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“App Clips serve as a more meaningful and seamless way to have people experience a small portion of your app without having to really download anything in the first place,”
Akhil Pothana, iOS Engineer at Rapptr Labs, explained. “It’s as seamless as clicking a link and opening a website, except they have a fully native app experience.”
iOS 14 brings a number of benefits to developers, businesses, and users alike, and the App Clip is one of the most notable.
In a nutshell, App Clips are miniature versions of apps that allow users to experience the features the full apps have to offer without downloading them.
“The core advantage to a business of building an app clip is that it is a user acquisition channel,” Akhil said.
He also noted that App Clips are significantly smaller than apps — they’re only allowed to be 10MB or fewer, enabling a quick and seamless “trigger experience,” as Akhil describes it. Whether the user is checking out while shopping online, watching a YouTube video, completing a takeout order, or setting up a new application, just a few seconds of delay could derail the experience. But with App Clips, the experience is practically instantaneous.
From a business perspective, another advantage is that App Clips can serve as a way to beta-test new features before integrating them into the full app.
Developmentally speaking, the App Clip is part of the main app’s codebase, though it is technically managed separately because it is meant to represent part of the experience of the main app and encourage the user to continue their experience in the full app. They are sections from the main project and handled separately, but they are still part of the main overall project.
Users can’t download app clips directly from an app store — there are simply “trigger points” from which they can download them. Some examples are certain map/location-based triggers, NFC tags, or QR codes. You can also prompt users to download the main app at various points during their experience.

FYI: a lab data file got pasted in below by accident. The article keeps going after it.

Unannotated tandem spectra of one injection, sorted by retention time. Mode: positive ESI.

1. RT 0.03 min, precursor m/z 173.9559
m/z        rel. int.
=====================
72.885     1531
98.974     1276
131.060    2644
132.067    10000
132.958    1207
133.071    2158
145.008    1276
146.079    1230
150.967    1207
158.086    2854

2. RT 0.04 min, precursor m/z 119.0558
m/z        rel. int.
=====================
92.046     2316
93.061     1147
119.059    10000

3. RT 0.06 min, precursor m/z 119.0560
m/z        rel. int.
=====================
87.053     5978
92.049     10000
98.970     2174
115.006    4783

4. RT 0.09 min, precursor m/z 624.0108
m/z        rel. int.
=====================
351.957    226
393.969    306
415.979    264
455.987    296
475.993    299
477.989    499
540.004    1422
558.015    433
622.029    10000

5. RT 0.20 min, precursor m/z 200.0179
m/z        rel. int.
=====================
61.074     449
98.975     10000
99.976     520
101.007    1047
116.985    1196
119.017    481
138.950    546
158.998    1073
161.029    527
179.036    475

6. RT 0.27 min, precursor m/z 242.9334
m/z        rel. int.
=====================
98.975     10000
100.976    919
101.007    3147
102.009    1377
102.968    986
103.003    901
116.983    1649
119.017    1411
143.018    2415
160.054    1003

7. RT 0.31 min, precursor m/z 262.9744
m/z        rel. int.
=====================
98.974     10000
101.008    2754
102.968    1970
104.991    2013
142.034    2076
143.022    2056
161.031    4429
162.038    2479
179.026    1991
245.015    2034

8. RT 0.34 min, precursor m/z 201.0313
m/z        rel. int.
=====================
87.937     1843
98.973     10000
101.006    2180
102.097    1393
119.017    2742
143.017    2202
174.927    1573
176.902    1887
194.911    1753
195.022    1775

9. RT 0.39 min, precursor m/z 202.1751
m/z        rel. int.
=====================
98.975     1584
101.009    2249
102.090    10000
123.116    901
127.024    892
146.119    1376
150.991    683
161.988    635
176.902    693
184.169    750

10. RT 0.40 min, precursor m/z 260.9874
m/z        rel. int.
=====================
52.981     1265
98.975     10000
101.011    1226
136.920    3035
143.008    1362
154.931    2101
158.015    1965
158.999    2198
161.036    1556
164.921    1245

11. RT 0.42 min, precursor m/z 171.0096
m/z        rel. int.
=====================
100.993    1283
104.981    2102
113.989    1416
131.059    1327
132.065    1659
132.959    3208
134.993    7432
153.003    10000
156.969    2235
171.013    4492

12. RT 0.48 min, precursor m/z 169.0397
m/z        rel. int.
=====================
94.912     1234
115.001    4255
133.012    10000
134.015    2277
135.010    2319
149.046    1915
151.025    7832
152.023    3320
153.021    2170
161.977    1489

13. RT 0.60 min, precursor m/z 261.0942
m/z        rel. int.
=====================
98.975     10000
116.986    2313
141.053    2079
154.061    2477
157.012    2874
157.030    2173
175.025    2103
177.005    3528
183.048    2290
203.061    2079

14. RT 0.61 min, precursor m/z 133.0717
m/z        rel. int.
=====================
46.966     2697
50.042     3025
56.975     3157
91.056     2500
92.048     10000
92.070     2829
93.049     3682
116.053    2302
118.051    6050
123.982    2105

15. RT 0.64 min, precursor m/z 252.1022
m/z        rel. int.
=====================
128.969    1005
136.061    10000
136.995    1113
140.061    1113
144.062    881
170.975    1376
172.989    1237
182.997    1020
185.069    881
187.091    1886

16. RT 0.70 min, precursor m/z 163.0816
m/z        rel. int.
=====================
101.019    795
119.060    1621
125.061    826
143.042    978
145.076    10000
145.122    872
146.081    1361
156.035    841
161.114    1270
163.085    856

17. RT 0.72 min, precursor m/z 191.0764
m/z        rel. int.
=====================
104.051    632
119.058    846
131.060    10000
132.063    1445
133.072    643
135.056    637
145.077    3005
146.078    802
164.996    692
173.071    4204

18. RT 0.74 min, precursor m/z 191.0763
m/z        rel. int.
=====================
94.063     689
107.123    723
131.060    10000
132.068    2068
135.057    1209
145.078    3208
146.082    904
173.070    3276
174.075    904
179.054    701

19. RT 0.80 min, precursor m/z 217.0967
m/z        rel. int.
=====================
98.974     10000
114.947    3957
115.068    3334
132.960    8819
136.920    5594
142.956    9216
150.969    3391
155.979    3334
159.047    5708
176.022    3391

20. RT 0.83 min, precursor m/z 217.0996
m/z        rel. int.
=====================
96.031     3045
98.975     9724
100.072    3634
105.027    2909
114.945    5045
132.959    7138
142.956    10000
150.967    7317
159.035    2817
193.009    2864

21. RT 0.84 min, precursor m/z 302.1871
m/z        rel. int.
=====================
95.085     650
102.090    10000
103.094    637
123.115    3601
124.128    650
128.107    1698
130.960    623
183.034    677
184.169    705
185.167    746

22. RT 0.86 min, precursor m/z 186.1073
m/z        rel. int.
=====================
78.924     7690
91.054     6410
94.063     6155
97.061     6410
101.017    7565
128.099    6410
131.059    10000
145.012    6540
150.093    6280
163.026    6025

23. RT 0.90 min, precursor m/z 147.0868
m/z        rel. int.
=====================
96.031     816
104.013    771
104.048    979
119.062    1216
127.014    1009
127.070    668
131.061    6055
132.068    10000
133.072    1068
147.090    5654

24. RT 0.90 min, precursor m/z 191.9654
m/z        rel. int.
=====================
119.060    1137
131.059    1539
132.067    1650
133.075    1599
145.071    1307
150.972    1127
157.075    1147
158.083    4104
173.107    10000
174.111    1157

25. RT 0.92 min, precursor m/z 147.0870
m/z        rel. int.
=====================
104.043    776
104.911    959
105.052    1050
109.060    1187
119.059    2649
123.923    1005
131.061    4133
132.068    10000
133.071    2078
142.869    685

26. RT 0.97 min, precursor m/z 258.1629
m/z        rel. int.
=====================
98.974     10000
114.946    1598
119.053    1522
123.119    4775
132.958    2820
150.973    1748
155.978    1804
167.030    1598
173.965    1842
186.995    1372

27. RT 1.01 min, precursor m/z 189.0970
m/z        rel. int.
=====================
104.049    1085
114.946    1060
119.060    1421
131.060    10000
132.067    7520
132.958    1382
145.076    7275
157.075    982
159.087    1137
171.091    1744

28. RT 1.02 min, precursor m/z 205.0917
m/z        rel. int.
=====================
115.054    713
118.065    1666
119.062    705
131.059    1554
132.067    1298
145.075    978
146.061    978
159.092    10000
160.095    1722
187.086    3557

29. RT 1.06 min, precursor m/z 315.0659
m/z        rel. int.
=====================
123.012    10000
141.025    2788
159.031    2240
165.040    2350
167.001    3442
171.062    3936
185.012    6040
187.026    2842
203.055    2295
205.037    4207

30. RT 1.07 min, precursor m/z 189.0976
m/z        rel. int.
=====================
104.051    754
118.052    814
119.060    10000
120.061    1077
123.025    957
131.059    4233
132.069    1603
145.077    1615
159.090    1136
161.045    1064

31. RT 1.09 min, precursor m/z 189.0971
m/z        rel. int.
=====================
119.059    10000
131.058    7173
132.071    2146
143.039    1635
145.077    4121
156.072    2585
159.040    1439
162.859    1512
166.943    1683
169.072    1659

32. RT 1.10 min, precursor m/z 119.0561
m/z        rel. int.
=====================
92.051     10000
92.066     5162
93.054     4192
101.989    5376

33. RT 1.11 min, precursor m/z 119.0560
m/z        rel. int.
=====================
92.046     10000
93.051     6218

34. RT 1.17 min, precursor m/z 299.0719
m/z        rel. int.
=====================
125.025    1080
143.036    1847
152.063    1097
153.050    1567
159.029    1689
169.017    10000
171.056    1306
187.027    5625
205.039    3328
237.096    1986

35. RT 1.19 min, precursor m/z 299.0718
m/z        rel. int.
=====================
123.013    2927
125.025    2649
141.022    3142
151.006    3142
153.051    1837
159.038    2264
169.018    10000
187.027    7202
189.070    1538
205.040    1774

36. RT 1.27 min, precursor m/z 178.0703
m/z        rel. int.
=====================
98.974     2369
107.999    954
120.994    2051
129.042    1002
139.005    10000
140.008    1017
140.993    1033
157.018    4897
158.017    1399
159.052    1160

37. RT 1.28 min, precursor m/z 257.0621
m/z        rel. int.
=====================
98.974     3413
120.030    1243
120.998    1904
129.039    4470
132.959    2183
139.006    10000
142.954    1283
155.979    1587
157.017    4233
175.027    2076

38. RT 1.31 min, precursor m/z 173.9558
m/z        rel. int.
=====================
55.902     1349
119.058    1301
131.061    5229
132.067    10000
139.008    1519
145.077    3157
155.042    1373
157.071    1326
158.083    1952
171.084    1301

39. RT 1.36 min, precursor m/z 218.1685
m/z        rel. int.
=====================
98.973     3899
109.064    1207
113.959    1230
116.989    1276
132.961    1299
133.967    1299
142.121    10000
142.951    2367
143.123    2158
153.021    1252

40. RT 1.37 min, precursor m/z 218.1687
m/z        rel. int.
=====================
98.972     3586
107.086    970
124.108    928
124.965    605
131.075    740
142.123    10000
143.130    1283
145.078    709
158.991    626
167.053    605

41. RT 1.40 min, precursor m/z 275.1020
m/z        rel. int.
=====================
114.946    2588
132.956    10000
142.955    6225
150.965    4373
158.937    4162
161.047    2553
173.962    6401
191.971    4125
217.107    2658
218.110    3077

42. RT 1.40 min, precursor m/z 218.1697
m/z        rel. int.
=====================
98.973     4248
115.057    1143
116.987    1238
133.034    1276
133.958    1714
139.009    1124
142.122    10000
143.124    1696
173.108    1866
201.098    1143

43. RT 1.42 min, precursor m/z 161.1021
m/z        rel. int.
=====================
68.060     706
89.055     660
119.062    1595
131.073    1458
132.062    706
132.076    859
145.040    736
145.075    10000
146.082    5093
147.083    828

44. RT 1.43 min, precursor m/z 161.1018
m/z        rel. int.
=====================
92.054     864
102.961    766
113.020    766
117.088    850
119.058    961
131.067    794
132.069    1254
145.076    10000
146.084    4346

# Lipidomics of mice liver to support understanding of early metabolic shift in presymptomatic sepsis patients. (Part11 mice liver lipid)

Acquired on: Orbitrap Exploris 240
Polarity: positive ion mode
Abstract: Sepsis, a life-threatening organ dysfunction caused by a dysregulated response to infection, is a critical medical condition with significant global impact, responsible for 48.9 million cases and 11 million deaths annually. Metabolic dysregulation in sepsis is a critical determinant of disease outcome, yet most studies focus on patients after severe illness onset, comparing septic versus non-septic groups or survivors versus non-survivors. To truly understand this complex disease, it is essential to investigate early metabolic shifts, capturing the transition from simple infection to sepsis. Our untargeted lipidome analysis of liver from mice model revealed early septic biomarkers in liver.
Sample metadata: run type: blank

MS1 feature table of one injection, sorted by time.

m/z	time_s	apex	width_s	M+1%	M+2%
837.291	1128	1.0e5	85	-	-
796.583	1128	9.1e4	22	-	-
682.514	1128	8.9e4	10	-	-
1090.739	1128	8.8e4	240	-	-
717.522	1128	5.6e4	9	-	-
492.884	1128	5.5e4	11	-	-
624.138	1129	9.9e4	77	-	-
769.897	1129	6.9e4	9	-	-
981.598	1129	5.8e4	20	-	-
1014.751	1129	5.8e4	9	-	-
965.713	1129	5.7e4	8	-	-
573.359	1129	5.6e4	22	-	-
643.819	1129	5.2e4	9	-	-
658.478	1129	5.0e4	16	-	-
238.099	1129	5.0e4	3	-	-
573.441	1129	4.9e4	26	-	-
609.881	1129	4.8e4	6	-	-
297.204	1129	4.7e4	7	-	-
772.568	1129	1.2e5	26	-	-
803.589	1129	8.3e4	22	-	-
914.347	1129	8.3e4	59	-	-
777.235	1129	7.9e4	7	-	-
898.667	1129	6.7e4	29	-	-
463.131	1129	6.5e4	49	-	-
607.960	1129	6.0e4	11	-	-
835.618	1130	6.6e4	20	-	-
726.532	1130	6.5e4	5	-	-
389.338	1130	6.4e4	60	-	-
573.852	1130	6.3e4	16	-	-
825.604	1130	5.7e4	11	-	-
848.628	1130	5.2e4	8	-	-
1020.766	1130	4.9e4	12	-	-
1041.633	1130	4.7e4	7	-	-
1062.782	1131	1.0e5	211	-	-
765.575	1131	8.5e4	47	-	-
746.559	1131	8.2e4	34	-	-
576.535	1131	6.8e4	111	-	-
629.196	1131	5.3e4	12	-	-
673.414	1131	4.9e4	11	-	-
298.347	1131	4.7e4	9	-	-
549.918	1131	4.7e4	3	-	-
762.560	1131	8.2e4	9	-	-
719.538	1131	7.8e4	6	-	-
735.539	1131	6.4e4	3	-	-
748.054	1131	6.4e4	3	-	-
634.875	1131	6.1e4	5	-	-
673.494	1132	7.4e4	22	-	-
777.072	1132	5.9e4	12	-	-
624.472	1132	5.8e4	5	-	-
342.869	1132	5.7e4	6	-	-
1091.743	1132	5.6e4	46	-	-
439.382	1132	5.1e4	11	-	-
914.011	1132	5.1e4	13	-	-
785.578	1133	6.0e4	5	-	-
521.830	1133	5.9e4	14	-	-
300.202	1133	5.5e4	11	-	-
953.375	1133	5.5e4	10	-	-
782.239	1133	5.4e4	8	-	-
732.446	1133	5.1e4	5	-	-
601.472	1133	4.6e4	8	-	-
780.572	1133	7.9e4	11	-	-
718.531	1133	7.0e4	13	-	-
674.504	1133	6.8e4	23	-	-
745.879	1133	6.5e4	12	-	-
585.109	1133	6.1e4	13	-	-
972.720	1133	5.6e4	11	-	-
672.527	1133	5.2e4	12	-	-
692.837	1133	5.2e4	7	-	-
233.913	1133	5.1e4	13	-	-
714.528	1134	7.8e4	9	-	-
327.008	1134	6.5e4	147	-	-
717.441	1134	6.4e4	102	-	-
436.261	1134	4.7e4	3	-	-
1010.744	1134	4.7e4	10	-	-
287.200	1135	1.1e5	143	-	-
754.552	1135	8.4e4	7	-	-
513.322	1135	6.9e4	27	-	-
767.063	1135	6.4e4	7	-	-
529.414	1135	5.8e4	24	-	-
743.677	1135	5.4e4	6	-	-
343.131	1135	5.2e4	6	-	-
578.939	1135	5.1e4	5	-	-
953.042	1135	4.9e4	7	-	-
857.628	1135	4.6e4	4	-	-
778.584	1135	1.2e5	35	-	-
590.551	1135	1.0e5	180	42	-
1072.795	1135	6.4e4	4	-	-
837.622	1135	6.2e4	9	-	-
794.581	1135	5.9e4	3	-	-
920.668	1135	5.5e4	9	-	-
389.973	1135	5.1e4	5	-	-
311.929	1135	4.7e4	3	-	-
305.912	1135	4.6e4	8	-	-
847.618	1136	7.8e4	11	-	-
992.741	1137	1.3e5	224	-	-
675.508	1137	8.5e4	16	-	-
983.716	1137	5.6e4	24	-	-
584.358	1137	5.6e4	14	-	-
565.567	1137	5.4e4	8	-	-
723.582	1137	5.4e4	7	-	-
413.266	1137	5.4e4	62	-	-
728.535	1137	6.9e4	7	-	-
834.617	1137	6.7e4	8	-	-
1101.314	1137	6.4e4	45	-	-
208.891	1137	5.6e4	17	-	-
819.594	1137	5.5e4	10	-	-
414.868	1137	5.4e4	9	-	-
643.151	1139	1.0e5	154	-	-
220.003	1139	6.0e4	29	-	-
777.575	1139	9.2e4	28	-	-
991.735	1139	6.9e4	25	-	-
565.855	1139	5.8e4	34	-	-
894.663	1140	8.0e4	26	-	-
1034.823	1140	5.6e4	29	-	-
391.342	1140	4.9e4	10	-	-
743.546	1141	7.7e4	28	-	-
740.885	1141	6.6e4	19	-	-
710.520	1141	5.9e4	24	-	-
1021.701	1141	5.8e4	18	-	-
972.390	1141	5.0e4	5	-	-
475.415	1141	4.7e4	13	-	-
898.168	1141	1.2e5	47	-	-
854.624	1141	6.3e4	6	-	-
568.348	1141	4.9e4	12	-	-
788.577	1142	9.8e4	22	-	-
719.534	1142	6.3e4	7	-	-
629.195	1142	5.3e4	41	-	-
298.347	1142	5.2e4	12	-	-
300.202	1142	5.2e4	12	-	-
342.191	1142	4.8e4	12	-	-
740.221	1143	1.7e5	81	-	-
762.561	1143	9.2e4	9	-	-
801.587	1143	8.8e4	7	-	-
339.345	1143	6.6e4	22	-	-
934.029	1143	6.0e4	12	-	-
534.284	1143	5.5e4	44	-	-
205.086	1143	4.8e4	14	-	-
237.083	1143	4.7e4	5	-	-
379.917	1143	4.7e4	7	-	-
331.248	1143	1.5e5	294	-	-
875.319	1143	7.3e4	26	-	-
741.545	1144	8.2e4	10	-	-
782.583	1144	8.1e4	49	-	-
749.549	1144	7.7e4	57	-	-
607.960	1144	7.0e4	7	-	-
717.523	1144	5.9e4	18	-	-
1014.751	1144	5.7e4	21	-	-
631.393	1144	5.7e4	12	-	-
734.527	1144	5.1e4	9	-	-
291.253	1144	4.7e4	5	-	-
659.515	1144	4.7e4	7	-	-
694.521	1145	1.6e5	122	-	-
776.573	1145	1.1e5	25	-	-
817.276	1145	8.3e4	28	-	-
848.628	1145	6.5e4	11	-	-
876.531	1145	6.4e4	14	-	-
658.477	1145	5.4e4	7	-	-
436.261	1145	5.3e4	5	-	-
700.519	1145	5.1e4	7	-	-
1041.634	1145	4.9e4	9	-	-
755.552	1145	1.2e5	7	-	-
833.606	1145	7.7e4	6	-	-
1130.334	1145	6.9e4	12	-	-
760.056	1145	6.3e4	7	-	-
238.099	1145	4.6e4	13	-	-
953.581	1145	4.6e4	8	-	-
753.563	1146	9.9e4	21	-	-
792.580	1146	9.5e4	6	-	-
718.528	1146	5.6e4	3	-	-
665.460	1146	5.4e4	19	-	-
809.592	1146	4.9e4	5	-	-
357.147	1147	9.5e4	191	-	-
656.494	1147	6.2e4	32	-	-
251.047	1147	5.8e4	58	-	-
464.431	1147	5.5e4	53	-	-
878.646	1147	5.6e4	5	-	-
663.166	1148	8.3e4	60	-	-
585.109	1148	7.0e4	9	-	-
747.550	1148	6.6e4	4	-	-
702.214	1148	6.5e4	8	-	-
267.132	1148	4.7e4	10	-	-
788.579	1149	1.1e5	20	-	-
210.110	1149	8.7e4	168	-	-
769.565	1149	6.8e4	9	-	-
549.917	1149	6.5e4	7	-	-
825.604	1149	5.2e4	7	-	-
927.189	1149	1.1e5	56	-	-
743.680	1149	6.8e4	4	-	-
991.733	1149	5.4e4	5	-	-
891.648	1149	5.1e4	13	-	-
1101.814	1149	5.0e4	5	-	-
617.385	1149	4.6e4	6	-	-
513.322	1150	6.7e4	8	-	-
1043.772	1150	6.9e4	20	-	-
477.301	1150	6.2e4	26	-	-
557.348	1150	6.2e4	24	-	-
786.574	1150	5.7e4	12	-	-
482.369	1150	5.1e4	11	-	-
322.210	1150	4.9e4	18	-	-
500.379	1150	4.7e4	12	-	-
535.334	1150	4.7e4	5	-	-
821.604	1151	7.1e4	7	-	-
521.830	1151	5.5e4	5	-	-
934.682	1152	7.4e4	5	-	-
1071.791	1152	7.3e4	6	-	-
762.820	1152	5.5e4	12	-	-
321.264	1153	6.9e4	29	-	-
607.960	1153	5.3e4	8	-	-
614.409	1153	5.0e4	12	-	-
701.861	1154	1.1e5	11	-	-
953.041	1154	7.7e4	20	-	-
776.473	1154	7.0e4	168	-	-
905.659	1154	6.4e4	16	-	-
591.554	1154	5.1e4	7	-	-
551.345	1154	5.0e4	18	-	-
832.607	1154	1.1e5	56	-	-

This has been particularly apparent during the pandemic, when you may have experienced these triggers at restaurants, where you scan a QR code that opens their online menu rather than touching a physical menu. And while the pandemic may have limited the full breadth of the possibilities for the App Clip experience, Akhil believes there could be significant changes or updates to them later this year.
If you have experience with Android Instant Apps, this all might sound familiar. However, these two mini-app platforms offer some different experiences. For example, App Clips support payments, usually via Apple Pay, while Instant Apps don’t.
Moreover, an App Clip can be triggered anywhere at any time, while Instant Apps are only triggered when you find the main app in the Google Play Store. Finally, the App Clip offers a more personalized experience based on what the user is doing at that specific moment, while Instant Apps offer the same experience for all users.
Ultimately, there are a number of types of businesses that benefit from App Clips. Akhil highlights user-facing organizations, particularly those that are highly transactional and frequently used — a coffee shop, a food delivery service, or a commerce-related business.
Akhil also points to brick-and-mortar establishments that are looking to enhance customer experiences. A museum, for instance, might have exhibits where visitors could scan a QR code to trigger an App Clip that will deliver detailed information about what they’re seeing.
At the end of the day, this is a marketing tool, as well as a means of driving stronger engagement — no matter what your service or product.